Census finds increase in critically endangered mountain gorilla population



Posted on 07 December 2010  | 
A census of the world’s largest mountain gorilla population has counted 480 animals, an increase of 100 - more than a quarter - since the last count in 2003. 

The gorillas surveyed live in Central Africa’s Virunga Massif region, a volcanic mountain ecosystem consisting of three adjacent national parks spanning parts of Democratic Republic of the Congo (DRC), Uganda and Rwanda. 
 
A fourth park, southwestern Uganda’s Bwindi, is home to an additional 302 mountain gorillas, the only other remaining wild population, which together with four orphaned mountain gorillas in a sanctuary in the DRC brings the wild population to 786.
 
The Virunga census was conducted in March and April 2010 by local authorities with the support of the International Gorilla Conservation Programme (IGCP), a coalition of several conservation organizations, including WWF.
 
‘’This is vivid testimony to the commitment of the Rwanda, Uganda and DRC governments, in addition to their supporting partners including IGCP, to ensuring the sustained protection of this charismatic species,” said David Greer, African Great Ape Coordinator at WWF.  “The survey results provide us with an excellent demonstration of how strong law enforcement efforts put in place to safeguard flagship species can advance species conservation, benefit local communities, and provide important revenue to governments.”    
 
The current figure represents an annual growth rate of 3.7% in Virunga despite the illegal killing of no less than nine mountain gorillas in the area over the past seven years, according to IGCP.  Of the gorillas surveyed, 352 have been habituated to human presence, 349 living in groups and three solitary silverback males.  Habituated mountain gorillas have been the basis of a sustainable eco-tourism programme since the late 1970s.
 
“Unfortunately, as we continue efforts to replicate the successful mountain gorilla eco-tourism model elsewhere in Central Africa, weak government support for wildlife protection, rampant corruption and an uninviting tourism culture make for a much more challenging environment,” said Greer.  “To date, no gorilla tourism programmes west of the Virungas have achieved fiscal success.”
 
“The mountain gorilla is the only one of the nine subspecies of African great apes experiencing a population increase.  While we celebrate this collective achievement, we must also increase efforts to safeguard the remaining eight subspecies of great apes,” said Greer.  “Elsewhere in African great ape range states, government support of wildlife law enforcement efforts is shockingly weak and great apes continue to be poached in an environment of pervasive, legal impunity.”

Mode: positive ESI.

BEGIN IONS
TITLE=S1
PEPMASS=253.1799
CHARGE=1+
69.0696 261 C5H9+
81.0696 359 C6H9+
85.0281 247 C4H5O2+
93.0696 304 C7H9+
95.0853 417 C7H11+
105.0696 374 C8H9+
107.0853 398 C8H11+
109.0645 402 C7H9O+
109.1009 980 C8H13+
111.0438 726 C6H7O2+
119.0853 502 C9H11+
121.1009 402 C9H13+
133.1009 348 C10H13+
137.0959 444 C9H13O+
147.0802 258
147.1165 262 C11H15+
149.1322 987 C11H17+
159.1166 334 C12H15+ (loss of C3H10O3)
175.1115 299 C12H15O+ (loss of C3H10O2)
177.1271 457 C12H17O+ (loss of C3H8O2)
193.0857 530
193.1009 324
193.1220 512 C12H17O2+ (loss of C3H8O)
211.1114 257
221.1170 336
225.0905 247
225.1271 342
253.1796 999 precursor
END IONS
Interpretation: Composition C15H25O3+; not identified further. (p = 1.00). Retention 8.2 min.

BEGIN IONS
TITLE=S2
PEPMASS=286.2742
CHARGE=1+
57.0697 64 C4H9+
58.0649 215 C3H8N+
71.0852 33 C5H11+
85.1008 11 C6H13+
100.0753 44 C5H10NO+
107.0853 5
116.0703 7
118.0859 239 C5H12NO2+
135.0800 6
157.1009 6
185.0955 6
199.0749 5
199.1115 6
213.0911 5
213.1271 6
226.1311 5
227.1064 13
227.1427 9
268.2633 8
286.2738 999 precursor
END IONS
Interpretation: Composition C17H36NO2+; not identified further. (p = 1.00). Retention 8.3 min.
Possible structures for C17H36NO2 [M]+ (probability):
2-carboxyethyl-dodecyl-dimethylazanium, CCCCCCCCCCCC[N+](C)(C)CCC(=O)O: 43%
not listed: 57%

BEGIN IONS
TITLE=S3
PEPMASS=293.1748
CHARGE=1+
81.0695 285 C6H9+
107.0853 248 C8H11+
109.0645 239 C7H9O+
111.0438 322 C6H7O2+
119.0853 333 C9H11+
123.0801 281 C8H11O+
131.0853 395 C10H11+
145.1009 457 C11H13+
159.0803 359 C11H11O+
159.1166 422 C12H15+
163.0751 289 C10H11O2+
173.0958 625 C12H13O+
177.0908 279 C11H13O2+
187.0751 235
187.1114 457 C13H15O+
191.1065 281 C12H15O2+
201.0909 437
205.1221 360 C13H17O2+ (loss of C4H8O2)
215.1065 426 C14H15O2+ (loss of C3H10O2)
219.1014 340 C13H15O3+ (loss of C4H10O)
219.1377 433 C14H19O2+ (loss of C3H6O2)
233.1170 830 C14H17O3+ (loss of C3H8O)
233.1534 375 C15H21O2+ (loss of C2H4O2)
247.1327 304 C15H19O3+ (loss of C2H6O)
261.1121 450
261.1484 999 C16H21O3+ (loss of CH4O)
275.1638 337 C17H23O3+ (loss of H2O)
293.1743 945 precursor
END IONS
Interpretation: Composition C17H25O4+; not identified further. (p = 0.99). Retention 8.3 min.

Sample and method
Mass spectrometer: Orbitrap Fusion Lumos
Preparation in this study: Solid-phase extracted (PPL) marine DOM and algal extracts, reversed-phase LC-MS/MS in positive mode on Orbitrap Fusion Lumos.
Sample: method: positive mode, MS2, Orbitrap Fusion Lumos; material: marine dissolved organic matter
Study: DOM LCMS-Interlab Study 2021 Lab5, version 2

To conduct the Virunga census, over 1,000 kilometres were systematically walked by six mixed teams of seventy-two people from DRC, Rwanda, and Uganda. Teams covered the entire range and meticulously documented fresh signs of gorilla groups.  Mountain gorillas make a new nest each night.  Genetic analysis of fecal samples were collected and analyzed to identify and correct for any double-counting of individuals or groups, ensuring the most accurate estimate for the population.

 
''While the results of the survey are encouraging, many imminent threats continue to loom over great ape populations throughout Central Africa including commercial poaching to supply bushmeat to wealthy urbanites, habitat destruction through illegal logging and land conversion, and the spread of highly infectious diseases such as Ebola hemorrhagic fever," said Greer.  "Moreover, the recent decision by the DRC government to open the Virunga National Park, Africa’s first National Park, a UN World Heritage Site, and DRC’s only home to the mountain gorilla, to oil exploration, is extremely disappointing and reveals that there is much progress to be made in balancing the need to maintain critical biodiversity regions in the face of competing government interests.''


The Virunga Massif mountain gorilla census was conducted by the protected area authorities in three countries: L’Institut Congolais pour la Conservation de la Nature, the Rwanda Development Board and the Uganda Wildlife Authority. The census was supported by the International Gorilla Conservation Programme (a coalition of WWF, the African Wildlife Foundation, and Fauna & Flora International), the Max Planck Institute for Evolutionary Anthropology, the Dian Fossey Gorilla Fund – International and the Mountain Gorilla Veterinary Project. The census was funded by WWF, Fair Play Foundation, and the Netherlands Directorate General for International Cooperation (DGIS) through the Greater Virunga Transboundary Collaboration.
Habituated silverback mountain gorilla
© IGCP Enlarge
Teams from DRC, Rwanda and Uganda canvassed over 1,000 km of mountainous terrain counting gorilla nests.
© IGCP Enlarge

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